Seven Sharp turns into Serious Shite?
The State of Media
With so much happening in this country over the last thirty years, one would think that this should be the Golden Age for investigative journaliasm and documentary-making.
Sadly, this is not the case.
On the contrary, our print and electronic journalism have been relegated and turned into ‘McMedia ‘; quickly produced; lacking in any substance of value; and just as quickly (with some exceptions) forgotten.
In terms of documentary-making, what really stands out (confirmed by a ten second survey conducted in my household) is Bryan Bruce’s insightful and provocative doco, ‘Inside Child Poverty‘ (see: Inside Child Poverty – A Special Report).
No other single, one-off documentary came to mind.
In terms of television current affairs, the only recent stories that came to us were stories to do with Novopay and the Bronwyn Pullar-ACC story which saw a government Minister and several ACC executives lose their jobs. ‘Campbell Live‘ and several ex-TVNZ7 documentaries such as ‘The Court Report’ featured in our household discussion of what stuck in our minds.
Other current affairs such as ‘Q+A’, ‘The Nation’, and vastly under-rated ‘Think Tank’, were consigned to ghetto-times of Sunday mornings. TVNZ’s ‘Sunday‘ programme – on at a more watchable time-slot of 7pm – was cut from an hour to thirty minutes (less, once you excise advertisements for unfeasibly fast cars, personal hygiene products, and the latest Briscoes “sale”).
The print media is still reasonably diverse, though Wellington’s “Dominion Post” is fast losing circulation and becoming thinner and thinner. (Don’t think we haven’t noticed Mr Williams and Mr Thompson.) Constant reductions in staffing levels has resulted in a predictable down-turn in news stories – especially relevant news stories, which put issues and events into context.
For example, prior to the ‘Evening Post’ and ‘Dominion‘ being amalgamated, the ‘Post‘ employed two journalists to cover Wellington City Council issues on a full-time basis, and a third journalist, part-time. Former journalist, Lidia Zatorski, wrote some of the most insightful pieces on Council-related issues. (The mayor couldn’t sneeze without Ms Zatorski noting time, place, and potential effects on the capital city.)
As a result, Wellingtonians were well-served with an on-going stream of local body reports that not only informed readers – but also put events into context. Events weren’t isolated – they were linked, giving us an overall impression what was taking place in our city.
These days, Fairfax media has one journalist, working part time, covering City Council issues. There could be a mass shoot-out between Councillors, disagreeing on what colour to paint park-benchs, and we’d probably not know until a week later.
With TVNZ, a state-owned, supposed “public broadcaster”, dumbing-down has plumbed new depths in a stagnant pool of irrelevancy with it’s much-criticised, ‘Seven Sharp‘.
The replacement to ‘Close-up‘ (which, in itself was a replacement to ‘Holmes‘), ‘Seven Sharp’ may have met “demographic targets” and “consumer needs” – but fewer and fewer people are watching it. In fact, it’s turning viewers away in droves.
TVNZ’s descent into ‘Idiocracy‘ – like many things in the last 30 years – began with the corporatisation of state-owned bodies. Turning a profit was to be the number one goal – and television was no exception.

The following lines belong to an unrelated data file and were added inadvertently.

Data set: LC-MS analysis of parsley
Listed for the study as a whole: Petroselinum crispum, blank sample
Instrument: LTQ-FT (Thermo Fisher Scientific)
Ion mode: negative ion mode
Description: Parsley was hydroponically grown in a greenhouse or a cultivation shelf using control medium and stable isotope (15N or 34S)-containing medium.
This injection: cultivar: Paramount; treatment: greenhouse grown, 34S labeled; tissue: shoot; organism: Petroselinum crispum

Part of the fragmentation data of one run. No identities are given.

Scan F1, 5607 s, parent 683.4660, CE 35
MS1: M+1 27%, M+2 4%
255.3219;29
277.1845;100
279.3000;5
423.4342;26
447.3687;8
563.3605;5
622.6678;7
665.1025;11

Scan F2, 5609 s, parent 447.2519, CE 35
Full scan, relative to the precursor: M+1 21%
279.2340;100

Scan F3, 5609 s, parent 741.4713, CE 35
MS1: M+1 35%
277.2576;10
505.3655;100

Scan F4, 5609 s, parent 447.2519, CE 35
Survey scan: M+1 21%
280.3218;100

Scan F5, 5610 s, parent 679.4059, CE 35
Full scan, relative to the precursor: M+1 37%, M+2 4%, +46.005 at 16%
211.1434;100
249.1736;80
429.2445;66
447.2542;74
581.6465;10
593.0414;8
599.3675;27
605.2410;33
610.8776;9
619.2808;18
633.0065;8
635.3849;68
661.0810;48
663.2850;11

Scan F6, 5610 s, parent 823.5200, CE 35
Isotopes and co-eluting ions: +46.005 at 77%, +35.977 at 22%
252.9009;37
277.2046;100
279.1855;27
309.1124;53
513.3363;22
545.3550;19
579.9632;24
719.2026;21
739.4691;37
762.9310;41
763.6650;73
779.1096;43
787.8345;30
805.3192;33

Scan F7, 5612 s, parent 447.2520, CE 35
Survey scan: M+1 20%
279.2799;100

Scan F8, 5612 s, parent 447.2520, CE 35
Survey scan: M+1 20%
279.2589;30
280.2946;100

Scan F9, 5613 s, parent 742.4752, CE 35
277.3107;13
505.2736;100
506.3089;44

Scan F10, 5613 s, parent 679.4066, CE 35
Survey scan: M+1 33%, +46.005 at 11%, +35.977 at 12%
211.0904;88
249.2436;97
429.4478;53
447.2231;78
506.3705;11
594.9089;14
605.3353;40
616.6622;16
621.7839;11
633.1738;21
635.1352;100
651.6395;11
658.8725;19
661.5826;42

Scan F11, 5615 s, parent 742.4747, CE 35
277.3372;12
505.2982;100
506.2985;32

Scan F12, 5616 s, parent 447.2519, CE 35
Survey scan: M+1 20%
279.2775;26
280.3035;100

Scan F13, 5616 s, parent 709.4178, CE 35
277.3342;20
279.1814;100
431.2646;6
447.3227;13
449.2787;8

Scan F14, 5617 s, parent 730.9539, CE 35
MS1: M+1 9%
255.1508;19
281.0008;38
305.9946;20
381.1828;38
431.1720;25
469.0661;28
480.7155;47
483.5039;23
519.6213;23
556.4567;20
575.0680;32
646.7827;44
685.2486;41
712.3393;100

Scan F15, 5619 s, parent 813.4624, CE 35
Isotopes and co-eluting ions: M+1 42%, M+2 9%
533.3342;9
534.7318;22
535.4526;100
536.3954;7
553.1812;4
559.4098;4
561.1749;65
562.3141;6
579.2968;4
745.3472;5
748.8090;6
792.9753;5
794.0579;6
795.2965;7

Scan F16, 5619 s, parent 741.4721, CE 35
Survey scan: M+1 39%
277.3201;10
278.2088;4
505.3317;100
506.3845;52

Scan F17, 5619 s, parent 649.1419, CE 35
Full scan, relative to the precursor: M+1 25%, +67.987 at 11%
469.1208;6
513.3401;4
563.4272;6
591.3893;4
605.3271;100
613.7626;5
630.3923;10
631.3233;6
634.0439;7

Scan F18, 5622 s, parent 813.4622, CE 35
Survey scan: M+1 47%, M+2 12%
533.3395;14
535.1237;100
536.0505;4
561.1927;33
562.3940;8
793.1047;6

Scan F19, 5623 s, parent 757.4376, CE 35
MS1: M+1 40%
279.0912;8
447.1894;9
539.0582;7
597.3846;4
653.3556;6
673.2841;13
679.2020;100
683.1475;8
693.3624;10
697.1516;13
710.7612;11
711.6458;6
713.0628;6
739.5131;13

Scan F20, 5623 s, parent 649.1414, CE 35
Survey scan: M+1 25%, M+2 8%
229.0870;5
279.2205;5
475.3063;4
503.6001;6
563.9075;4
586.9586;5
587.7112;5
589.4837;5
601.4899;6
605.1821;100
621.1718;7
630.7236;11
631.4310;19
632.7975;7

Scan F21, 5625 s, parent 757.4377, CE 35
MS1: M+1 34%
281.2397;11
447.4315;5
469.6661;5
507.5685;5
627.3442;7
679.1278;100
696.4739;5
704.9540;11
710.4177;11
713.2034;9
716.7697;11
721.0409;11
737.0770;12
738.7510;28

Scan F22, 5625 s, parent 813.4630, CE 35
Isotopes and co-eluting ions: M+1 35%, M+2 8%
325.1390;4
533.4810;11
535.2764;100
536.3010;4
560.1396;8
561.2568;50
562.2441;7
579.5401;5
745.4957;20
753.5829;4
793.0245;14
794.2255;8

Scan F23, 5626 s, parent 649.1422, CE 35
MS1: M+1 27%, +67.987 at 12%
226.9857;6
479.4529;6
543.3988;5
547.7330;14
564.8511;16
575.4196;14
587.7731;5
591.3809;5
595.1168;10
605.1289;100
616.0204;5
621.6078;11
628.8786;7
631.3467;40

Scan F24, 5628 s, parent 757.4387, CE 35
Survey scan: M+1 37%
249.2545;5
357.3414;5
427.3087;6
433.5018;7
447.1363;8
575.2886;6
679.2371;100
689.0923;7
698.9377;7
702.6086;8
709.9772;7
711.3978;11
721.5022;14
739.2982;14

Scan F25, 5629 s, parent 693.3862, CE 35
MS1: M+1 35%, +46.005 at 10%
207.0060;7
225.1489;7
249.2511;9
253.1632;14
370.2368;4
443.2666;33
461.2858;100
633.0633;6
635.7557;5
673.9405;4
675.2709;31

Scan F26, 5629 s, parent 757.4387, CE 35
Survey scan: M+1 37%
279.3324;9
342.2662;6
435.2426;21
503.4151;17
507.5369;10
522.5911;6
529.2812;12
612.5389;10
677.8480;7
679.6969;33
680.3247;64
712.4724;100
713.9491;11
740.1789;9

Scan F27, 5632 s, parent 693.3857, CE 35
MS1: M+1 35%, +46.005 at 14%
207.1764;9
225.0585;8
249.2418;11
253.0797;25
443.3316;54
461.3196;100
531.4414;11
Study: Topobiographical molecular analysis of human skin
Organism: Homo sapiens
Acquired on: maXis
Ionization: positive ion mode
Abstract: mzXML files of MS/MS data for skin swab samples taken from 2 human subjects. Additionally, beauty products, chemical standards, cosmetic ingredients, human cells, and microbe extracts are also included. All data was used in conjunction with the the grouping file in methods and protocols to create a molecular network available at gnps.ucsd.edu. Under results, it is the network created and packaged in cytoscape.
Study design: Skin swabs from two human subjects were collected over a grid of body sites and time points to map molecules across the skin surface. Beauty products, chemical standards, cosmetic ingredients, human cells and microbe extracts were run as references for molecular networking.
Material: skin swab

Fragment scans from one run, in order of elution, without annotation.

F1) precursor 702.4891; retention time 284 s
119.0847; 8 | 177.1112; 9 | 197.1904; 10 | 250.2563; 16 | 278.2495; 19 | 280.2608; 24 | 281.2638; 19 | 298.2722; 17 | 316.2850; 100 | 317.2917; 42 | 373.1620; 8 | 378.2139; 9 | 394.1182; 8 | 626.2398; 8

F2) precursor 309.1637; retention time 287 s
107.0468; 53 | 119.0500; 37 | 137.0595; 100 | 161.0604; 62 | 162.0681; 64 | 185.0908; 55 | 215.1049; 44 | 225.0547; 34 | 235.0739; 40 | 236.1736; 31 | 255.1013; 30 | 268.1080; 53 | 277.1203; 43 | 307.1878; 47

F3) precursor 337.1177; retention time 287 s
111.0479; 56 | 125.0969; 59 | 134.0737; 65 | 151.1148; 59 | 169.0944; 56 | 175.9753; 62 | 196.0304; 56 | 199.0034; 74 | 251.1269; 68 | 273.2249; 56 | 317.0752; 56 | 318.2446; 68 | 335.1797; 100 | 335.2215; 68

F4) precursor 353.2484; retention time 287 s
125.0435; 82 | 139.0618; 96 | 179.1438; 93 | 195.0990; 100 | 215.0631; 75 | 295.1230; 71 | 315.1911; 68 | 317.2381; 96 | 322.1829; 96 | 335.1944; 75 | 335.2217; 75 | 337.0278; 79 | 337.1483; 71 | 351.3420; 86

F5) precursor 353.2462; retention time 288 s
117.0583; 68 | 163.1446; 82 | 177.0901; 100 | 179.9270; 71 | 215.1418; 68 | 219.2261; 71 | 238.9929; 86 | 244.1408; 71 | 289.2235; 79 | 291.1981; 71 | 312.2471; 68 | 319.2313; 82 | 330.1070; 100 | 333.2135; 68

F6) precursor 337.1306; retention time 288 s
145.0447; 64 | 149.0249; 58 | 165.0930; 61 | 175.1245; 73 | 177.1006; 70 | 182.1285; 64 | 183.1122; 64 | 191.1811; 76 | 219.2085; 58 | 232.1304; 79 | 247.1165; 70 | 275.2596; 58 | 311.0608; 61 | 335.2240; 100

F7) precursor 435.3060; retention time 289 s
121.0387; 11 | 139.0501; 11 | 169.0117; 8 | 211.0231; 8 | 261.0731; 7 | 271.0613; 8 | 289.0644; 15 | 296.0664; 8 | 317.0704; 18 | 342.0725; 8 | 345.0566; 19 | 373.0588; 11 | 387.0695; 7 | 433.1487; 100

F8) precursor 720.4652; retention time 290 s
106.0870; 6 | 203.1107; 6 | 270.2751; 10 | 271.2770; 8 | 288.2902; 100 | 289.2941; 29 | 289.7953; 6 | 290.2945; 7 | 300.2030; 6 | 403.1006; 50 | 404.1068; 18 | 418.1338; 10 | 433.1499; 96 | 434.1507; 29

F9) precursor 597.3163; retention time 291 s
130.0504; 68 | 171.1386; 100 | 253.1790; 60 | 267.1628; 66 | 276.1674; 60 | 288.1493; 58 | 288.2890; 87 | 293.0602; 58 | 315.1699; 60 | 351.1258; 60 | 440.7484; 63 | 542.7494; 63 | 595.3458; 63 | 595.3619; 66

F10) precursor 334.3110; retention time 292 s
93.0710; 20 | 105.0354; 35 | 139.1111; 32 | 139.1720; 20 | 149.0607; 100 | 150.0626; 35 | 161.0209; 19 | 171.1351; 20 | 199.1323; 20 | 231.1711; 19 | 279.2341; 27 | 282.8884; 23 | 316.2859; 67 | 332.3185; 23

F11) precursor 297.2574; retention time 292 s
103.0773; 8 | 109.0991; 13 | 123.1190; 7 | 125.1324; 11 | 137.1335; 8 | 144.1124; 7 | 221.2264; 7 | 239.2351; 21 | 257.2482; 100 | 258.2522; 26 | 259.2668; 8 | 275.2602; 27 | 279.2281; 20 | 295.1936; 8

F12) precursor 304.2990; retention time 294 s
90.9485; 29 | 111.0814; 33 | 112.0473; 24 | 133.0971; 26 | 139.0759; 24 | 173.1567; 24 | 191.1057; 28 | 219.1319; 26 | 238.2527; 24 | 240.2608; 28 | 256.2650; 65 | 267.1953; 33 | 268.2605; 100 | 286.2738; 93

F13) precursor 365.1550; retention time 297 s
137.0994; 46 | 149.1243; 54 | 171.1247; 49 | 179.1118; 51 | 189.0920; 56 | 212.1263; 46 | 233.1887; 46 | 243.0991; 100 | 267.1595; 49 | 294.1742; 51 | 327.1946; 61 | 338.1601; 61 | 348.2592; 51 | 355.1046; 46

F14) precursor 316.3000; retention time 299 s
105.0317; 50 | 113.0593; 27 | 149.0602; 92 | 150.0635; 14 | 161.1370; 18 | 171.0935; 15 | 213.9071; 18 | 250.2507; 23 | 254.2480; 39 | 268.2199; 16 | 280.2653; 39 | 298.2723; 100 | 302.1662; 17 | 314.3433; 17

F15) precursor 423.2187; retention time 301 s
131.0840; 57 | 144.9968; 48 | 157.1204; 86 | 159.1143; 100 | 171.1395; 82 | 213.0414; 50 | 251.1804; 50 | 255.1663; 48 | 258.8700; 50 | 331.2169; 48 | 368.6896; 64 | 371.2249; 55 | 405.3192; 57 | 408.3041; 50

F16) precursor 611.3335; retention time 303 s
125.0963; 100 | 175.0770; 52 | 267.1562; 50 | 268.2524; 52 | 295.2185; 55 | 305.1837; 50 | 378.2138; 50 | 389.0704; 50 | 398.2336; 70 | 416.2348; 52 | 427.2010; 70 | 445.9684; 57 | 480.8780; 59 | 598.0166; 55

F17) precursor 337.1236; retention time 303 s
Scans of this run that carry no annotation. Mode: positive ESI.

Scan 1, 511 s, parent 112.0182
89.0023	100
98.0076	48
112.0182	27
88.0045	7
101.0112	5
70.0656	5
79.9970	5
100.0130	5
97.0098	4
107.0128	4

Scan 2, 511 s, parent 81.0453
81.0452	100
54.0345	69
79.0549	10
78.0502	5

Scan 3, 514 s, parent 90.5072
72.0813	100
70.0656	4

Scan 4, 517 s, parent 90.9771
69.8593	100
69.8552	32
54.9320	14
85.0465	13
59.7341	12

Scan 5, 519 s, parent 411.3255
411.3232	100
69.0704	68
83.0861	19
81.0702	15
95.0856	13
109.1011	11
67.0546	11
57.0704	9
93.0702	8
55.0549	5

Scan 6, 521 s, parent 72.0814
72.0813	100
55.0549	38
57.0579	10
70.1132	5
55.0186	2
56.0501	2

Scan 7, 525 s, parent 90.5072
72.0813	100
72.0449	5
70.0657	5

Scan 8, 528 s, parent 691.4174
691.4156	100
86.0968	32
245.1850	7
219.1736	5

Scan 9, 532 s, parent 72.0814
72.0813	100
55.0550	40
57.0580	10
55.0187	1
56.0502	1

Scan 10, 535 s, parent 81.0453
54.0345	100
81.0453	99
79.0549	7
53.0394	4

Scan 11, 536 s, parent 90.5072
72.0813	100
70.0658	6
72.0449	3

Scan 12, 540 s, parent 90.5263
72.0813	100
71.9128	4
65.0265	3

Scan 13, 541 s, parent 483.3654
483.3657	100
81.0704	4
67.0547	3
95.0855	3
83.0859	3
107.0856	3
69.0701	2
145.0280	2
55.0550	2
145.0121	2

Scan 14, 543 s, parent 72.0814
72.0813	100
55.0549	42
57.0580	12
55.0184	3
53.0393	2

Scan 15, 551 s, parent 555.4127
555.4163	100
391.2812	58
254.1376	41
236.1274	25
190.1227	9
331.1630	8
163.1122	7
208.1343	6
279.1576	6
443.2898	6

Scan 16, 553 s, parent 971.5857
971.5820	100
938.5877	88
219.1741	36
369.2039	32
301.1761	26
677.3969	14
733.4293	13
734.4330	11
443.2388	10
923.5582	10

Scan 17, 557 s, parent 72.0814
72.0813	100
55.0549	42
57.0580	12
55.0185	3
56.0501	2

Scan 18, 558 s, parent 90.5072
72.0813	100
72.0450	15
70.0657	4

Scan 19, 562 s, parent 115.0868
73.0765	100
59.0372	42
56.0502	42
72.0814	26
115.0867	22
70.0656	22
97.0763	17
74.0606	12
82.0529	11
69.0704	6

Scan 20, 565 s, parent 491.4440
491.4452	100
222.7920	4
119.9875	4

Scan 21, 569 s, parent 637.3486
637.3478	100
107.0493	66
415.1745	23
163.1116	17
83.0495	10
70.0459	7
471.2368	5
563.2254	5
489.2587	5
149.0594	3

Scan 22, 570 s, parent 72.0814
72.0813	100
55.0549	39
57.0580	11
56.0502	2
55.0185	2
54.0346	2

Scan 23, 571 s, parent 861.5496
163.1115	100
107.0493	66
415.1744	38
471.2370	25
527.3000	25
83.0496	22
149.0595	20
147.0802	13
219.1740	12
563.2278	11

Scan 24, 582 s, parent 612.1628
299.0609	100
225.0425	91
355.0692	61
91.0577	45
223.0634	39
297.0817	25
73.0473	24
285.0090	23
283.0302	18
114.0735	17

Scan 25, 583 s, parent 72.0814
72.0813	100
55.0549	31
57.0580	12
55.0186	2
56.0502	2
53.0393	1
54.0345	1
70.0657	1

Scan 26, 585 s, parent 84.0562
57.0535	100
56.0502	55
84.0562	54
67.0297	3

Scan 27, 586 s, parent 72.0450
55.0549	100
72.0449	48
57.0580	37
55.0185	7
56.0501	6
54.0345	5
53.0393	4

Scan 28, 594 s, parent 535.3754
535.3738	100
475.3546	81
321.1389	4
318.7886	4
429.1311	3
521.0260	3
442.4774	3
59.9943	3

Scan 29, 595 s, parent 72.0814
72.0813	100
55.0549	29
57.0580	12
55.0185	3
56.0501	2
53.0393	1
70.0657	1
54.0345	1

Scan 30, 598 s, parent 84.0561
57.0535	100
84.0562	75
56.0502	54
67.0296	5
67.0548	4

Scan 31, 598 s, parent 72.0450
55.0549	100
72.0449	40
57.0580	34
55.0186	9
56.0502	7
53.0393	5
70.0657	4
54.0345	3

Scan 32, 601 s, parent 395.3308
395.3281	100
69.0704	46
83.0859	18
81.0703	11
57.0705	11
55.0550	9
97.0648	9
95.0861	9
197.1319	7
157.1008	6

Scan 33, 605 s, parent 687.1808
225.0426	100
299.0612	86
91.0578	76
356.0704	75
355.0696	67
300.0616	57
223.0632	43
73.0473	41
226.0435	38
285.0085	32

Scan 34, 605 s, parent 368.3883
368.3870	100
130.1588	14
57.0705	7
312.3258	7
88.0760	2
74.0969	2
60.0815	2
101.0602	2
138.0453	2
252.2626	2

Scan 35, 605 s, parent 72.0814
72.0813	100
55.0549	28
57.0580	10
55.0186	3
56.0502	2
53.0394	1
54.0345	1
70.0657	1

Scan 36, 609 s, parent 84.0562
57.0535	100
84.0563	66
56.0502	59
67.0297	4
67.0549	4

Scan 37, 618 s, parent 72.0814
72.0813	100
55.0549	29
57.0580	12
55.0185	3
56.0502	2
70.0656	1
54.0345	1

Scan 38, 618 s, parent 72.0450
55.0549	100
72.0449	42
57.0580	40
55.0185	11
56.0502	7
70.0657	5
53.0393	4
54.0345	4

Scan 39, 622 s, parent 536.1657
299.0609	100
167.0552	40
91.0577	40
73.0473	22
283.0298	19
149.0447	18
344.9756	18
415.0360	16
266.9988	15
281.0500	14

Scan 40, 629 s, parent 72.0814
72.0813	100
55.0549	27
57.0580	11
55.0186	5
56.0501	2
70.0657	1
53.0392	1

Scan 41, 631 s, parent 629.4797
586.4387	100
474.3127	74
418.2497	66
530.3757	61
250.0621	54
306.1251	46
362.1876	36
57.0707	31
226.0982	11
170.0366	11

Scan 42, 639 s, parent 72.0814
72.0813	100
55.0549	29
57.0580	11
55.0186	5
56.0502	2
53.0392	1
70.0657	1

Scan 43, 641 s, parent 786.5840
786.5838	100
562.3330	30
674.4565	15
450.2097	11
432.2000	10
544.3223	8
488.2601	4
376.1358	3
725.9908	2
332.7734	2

In 2003, the Labour Government attempted to mitigate the worst effects of commercialisation by implementing a Charter for TVNZ to follow. The Charter would supposedly direct TVNZ to offer quality programmes for viewers,
- Having the presence of a significant Maori voice, including programmes promoting the Maori language and programmes addressing Maori history, culture and current issues;
- Include the tastes and interests not generally catered for by other national television broadcasters;
- Provide independent, comprehensive, impartial, and in-depth coverage and analysis of news and current affairs;
- Promote understanding of the diversity of cultures making up the New Zealand population;
- Feature New Zealand films, drama, comedy and documentary programmes;
- Provide for the informational, entertainment and educational needs of children and young people;
- Observe a code of ethics that addresses the level and nature of advertising to which children are exposed.
“The removal of the Charter will have little impact on what is shown on the screen. TVNZ will still screen content of relevance to a broad cross section of New Zealanders, and they will still screen high levels of New Zealand content.”
– was a mealy mouthed, empty promise.
In fact, almost 16 months earlier, Coleman had told the public what he really wanted for TV 1 and TV2,
“Everyone … could be a lot happier if they had that clear view where you go in TVNZ to find public broadcasting content and where you can expect to find frankly nakedly commercial stuff.”
Coleman also made this extraordinary at the same time, in March 2010,
“My view was if we could get that demarcation … once everyone has got access to digital television, which isn’t too many years away, if you know that if you go to 7 or maybe 6 and 7 you can get what most people could describe as quality broadcasting content.
“Then if you flick to One and Two you get whatever they serve up … it would bring some more honesty and clarity to the situation,” Coleman said.
“The 7 schedule pretty much already fits that definition broadly.”